Adams Papers

From John Adams to Benjamin Rush, 20 February 1809

Quincy Feb 20. 1809

My dear Sir

When you informed me that Mr Cooper in his Life of Dr Priestly had ascribed to that Philosopher, the first hint of the Perfectibility of the human Mind, I answered you that this was the Doctrine of the ancient Stoicks. My Memory did not Serve me with details and I referred to no authorities, not thinking it worth while to Search Books upon Such a Subject. But within a day or two I have accidentally met with a passage in Seneca a disciple of Zeno to this Effect that the human Mind is a Portion of the divine Spirit immersed in Body, the Same in God and in Man, with this difference, only that in God is it perfect, in Us capable of perfection—In corpus humanum, para divini Spiritus mersa. Deis hominibusque communis. In illis consummata est; in nobis consummabilis. It was a Maxim of that School, that the human Soul is divine and all divine natures are the same. Divinorum una natura est. Similar Ideas are found among all the ancient Philosophers as Pythagoras Plato and their followers. The Christian Fathers adopted some of them. St Austen Says, Nothing is Superiour to the human Soul but Gods. Nihil est potentius, nihil est Sublimius. Quisquid Supra illam est, jam Creator est.

All Sectaries and especially all Innovators in Religion and government have recourse to the marvelous to inflame the Imaginations and to Flattery of the human heart, to engage the affections, of their followers. And no Sect of Religion or Politicks that ever existed in the World, ever carried these Jesuitical Artifices to greater Extravagance than the late Faction of Atheistical Philosophers in France.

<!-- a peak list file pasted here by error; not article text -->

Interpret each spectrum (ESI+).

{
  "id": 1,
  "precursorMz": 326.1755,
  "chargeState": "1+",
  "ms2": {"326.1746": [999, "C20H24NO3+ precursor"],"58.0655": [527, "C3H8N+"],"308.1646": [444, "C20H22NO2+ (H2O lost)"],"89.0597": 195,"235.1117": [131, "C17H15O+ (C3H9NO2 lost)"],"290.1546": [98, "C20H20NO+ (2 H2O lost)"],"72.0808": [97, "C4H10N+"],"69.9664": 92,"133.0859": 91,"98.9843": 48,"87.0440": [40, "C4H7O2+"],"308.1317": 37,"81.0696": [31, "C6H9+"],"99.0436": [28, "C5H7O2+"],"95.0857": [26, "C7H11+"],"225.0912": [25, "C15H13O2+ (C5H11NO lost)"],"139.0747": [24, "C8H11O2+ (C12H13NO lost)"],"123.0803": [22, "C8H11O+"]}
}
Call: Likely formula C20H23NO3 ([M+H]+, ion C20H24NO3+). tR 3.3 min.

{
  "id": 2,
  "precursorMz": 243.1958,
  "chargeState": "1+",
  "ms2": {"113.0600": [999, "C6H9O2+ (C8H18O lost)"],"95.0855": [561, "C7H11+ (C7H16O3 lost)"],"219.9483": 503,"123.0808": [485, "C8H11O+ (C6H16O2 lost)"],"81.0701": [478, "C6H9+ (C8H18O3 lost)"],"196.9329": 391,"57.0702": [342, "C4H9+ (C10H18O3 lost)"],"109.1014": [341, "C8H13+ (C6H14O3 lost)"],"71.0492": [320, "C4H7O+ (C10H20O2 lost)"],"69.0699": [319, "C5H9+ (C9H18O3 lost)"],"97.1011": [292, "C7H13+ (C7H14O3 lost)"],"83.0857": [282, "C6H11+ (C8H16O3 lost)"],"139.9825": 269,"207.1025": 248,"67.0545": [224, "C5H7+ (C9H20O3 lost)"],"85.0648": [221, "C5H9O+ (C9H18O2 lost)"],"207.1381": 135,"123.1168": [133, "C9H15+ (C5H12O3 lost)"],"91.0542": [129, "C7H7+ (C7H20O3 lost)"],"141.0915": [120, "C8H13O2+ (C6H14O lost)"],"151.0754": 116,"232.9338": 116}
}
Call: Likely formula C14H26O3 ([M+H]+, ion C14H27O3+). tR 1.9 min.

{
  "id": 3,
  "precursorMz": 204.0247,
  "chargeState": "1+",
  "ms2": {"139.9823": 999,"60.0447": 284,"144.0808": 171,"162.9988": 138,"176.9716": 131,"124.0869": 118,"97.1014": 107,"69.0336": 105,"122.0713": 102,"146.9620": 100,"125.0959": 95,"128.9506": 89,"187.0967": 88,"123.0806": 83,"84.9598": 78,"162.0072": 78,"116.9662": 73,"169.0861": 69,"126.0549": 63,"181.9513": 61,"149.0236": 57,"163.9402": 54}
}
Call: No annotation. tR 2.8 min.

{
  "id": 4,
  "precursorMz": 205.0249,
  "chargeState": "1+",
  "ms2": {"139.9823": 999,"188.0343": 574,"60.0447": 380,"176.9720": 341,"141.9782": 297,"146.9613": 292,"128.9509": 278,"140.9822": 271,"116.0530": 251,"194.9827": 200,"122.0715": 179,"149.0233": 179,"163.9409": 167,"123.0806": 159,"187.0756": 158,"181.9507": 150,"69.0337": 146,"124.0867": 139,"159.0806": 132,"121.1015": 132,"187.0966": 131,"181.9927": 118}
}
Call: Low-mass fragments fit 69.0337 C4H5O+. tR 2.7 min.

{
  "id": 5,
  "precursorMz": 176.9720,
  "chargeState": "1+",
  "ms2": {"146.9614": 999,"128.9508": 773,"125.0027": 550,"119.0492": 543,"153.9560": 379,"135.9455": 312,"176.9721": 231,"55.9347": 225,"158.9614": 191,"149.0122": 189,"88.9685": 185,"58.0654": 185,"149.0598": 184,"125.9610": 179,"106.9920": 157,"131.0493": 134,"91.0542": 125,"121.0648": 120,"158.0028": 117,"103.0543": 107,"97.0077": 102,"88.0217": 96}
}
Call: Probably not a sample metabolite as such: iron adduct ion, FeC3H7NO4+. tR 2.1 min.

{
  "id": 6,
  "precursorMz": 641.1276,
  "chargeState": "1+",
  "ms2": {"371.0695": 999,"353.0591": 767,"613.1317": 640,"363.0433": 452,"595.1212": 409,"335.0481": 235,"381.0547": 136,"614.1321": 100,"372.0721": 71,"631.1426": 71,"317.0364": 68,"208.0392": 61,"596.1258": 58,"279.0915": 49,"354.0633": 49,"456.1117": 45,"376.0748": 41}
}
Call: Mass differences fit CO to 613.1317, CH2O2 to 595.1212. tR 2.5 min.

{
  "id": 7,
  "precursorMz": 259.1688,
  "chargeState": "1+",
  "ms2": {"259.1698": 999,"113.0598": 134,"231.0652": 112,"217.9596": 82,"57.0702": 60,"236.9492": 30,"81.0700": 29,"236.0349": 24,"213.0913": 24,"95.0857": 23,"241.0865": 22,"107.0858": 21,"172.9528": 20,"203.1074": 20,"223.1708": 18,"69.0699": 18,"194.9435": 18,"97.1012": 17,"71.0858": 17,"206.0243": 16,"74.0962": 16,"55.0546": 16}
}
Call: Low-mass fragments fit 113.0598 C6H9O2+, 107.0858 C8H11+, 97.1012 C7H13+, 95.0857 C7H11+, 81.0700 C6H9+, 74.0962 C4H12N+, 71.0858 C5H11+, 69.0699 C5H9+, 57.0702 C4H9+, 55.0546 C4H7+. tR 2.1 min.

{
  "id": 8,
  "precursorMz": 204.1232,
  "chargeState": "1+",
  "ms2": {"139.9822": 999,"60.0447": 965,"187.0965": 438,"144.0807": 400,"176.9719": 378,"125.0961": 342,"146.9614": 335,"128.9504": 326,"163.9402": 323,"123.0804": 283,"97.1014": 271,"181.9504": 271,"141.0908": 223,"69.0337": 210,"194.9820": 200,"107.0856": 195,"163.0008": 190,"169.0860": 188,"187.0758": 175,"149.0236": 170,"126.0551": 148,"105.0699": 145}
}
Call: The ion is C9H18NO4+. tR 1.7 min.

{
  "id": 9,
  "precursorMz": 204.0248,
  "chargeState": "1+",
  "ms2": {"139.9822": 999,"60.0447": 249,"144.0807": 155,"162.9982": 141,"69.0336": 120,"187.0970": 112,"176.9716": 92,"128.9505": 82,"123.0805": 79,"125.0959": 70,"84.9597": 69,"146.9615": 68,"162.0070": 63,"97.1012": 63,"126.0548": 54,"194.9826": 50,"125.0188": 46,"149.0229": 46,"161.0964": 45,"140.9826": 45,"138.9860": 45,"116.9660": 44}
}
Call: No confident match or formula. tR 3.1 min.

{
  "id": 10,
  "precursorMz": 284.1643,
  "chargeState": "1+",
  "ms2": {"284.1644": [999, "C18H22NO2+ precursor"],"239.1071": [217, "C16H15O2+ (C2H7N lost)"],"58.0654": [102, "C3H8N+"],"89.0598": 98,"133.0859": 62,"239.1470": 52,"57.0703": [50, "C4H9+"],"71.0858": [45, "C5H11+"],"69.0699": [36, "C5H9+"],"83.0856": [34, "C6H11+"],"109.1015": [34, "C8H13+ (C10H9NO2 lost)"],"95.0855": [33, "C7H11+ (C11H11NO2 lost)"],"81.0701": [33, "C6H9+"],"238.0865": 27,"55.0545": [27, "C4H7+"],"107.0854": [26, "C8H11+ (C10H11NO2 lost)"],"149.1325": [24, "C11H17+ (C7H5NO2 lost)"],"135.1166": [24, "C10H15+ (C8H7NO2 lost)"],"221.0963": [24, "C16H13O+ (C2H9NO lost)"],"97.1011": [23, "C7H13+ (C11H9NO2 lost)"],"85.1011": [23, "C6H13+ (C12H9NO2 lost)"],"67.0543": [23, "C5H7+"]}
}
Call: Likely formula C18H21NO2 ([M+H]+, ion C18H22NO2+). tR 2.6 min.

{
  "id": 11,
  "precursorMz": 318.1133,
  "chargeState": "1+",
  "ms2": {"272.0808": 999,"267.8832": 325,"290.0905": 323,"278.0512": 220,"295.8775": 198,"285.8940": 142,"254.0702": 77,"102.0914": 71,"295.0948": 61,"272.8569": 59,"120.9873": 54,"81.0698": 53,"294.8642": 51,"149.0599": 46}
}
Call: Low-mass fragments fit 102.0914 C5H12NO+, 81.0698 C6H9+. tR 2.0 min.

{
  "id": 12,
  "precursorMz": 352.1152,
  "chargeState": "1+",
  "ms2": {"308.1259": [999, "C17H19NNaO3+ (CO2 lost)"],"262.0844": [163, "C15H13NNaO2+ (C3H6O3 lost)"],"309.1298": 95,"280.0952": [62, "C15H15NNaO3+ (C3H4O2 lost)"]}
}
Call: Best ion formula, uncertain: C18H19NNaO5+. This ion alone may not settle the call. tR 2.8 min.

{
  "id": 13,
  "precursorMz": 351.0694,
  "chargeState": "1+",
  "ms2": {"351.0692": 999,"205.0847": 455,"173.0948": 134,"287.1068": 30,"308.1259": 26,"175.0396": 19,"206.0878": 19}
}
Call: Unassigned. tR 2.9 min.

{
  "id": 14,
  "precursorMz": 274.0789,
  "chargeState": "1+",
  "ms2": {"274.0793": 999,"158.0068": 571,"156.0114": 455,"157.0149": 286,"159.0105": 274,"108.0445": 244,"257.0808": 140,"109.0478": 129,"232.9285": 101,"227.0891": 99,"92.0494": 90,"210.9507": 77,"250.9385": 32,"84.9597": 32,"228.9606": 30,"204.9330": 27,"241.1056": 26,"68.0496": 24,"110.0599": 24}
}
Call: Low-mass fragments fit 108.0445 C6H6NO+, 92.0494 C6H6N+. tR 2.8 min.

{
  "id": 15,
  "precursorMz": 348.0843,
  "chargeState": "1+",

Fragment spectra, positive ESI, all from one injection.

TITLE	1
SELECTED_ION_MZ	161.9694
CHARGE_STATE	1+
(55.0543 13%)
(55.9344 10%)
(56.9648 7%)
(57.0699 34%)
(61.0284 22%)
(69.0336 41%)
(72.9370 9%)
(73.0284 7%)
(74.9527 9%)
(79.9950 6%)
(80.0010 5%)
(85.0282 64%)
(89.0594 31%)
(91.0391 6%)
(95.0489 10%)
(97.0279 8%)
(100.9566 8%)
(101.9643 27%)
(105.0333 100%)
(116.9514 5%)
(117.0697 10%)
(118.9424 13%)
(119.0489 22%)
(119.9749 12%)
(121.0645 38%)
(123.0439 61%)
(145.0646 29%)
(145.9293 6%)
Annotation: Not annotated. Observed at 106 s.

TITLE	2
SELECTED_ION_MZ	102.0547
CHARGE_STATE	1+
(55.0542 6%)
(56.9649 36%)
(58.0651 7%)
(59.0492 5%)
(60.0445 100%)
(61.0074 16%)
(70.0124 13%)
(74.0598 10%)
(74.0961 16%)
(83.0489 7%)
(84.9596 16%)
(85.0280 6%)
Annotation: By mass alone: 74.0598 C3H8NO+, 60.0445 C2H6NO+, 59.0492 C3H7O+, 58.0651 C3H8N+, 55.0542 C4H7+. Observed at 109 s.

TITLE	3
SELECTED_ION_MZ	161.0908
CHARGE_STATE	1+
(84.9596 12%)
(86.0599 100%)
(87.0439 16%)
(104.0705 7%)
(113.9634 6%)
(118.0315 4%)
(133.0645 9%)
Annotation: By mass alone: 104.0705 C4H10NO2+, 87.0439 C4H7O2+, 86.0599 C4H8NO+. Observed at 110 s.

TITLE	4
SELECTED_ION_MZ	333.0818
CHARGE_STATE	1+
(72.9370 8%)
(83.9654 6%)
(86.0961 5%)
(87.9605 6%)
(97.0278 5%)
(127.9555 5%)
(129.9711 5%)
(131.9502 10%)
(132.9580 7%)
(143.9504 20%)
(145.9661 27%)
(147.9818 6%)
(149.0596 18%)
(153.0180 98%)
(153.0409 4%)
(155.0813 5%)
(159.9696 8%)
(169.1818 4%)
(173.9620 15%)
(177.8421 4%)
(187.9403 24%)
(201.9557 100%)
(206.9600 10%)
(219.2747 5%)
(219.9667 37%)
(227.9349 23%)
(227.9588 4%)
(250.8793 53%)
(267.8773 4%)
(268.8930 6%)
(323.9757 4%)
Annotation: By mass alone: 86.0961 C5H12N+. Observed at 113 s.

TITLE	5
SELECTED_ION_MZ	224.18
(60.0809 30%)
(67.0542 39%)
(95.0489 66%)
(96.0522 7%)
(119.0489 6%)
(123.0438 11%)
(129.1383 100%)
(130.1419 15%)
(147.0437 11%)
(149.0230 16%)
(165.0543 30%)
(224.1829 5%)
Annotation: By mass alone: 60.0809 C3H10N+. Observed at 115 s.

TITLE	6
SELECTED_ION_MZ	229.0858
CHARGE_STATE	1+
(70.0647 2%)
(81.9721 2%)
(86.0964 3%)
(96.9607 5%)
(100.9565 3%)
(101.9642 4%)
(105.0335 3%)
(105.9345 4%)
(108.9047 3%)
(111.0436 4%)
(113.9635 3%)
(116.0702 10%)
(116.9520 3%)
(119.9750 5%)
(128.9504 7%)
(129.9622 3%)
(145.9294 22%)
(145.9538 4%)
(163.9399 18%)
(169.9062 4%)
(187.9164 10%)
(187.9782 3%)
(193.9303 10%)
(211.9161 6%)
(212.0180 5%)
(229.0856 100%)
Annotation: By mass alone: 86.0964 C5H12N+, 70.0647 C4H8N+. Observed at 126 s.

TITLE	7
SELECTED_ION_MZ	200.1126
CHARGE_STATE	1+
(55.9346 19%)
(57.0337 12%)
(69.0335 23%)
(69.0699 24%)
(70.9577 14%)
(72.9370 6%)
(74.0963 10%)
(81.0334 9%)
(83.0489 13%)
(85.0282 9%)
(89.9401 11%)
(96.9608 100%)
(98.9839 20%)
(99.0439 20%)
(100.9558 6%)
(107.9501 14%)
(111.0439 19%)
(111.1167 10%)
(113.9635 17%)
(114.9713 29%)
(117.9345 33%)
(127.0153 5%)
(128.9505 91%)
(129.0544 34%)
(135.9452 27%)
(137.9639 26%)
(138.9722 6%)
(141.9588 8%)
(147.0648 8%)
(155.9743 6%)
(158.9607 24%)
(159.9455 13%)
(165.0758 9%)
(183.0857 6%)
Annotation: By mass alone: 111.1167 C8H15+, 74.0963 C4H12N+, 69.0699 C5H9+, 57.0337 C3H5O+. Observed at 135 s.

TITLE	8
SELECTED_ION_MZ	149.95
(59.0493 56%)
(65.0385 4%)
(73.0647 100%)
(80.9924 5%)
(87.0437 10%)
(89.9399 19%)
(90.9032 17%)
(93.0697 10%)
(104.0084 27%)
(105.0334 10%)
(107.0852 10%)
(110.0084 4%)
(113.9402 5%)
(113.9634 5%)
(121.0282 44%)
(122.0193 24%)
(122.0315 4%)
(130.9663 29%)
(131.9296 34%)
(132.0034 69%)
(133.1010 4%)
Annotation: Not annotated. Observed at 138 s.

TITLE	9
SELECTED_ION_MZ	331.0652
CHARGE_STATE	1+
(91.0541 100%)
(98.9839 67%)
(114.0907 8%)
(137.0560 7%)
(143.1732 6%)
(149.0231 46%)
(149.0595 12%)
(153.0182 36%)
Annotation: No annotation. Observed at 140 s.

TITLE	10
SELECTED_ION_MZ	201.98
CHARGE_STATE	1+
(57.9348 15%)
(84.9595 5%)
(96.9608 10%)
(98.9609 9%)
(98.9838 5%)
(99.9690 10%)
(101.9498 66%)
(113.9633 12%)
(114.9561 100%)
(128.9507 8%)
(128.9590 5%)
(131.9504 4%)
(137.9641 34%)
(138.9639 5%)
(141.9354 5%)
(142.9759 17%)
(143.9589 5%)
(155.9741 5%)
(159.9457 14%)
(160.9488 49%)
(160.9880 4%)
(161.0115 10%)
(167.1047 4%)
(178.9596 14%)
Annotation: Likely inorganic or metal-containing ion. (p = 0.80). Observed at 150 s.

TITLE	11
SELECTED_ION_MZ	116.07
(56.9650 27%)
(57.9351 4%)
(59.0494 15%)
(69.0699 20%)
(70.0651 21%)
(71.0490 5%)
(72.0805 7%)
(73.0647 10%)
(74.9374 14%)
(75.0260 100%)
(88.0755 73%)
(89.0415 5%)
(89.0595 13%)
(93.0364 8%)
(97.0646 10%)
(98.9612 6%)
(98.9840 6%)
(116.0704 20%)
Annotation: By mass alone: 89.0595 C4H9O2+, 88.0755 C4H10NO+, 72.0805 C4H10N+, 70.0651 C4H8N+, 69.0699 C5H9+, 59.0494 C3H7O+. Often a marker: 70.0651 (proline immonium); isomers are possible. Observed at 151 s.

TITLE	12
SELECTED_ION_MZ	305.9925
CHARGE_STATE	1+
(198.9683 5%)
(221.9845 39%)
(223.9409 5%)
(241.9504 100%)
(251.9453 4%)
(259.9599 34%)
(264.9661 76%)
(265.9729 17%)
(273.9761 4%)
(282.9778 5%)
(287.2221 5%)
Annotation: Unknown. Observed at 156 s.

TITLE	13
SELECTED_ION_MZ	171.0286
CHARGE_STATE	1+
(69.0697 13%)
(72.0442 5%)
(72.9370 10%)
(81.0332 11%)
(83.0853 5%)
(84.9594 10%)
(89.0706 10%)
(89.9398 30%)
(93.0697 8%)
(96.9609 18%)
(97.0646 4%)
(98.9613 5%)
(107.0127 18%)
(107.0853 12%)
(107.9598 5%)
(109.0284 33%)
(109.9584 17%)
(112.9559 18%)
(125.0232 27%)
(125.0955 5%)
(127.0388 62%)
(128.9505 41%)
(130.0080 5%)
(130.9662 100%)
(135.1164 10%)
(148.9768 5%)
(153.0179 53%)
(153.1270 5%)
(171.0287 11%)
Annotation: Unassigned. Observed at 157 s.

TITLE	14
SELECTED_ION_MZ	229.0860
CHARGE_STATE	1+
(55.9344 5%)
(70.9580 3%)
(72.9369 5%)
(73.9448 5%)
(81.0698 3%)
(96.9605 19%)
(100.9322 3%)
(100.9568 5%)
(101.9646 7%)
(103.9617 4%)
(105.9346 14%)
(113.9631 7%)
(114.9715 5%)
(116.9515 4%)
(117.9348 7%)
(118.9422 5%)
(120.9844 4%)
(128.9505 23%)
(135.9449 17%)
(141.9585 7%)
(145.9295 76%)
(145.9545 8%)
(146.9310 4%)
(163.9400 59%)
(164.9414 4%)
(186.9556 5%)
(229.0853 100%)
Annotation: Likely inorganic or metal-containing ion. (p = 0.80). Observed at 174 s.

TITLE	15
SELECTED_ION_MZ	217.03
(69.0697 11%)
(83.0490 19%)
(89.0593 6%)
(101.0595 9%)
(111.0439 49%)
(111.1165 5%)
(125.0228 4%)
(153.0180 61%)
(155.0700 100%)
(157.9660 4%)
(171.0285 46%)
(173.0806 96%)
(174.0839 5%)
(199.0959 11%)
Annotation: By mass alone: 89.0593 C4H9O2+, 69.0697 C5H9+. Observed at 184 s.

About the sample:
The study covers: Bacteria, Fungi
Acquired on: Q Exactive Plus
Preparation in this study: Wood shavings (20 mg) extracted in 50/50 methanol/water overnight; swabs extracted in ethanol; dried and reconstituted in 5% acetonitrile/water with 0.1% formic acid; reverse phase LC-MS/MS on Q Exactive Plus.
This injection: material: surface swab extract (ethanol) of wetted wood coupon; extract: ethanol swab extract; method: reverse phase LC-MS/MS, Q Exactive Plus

But I am weary of Contemplating the phantastic Theorys and mad Practices of Divines Philosophers, Legislators, Politicians and Conquerors.

Experimental is the only Knowledge.

Our beloved Country is becoming as delirious as all others. If you have time to read the Papers you will See what our Towns and Legislatures are doing and why Should an Embargo be continued, to produce Such Proceedings as I am afraid to write, till it becomes ridiculous. The Southern States and the Northern States appear to me to be all going wrong to the utmost danger of our Union as well as Independence. The Town of Boston and the other Towns and States in which it has most influence are glowing, and the Legislature imbibes too much of their heat. And the Southern States have inflamed them all, by venturing on Measures which cannot be justified. Measures which I believe no People in Europe could bear. Fury instead of Reason, will Soon determine what Shall be done, if a Change does not take place in our Councils. I wrote you on the 23d of January, Since which I have recieved none of your favors. I am as ever your Friend without Interruption for five and thirty years.

J. Adams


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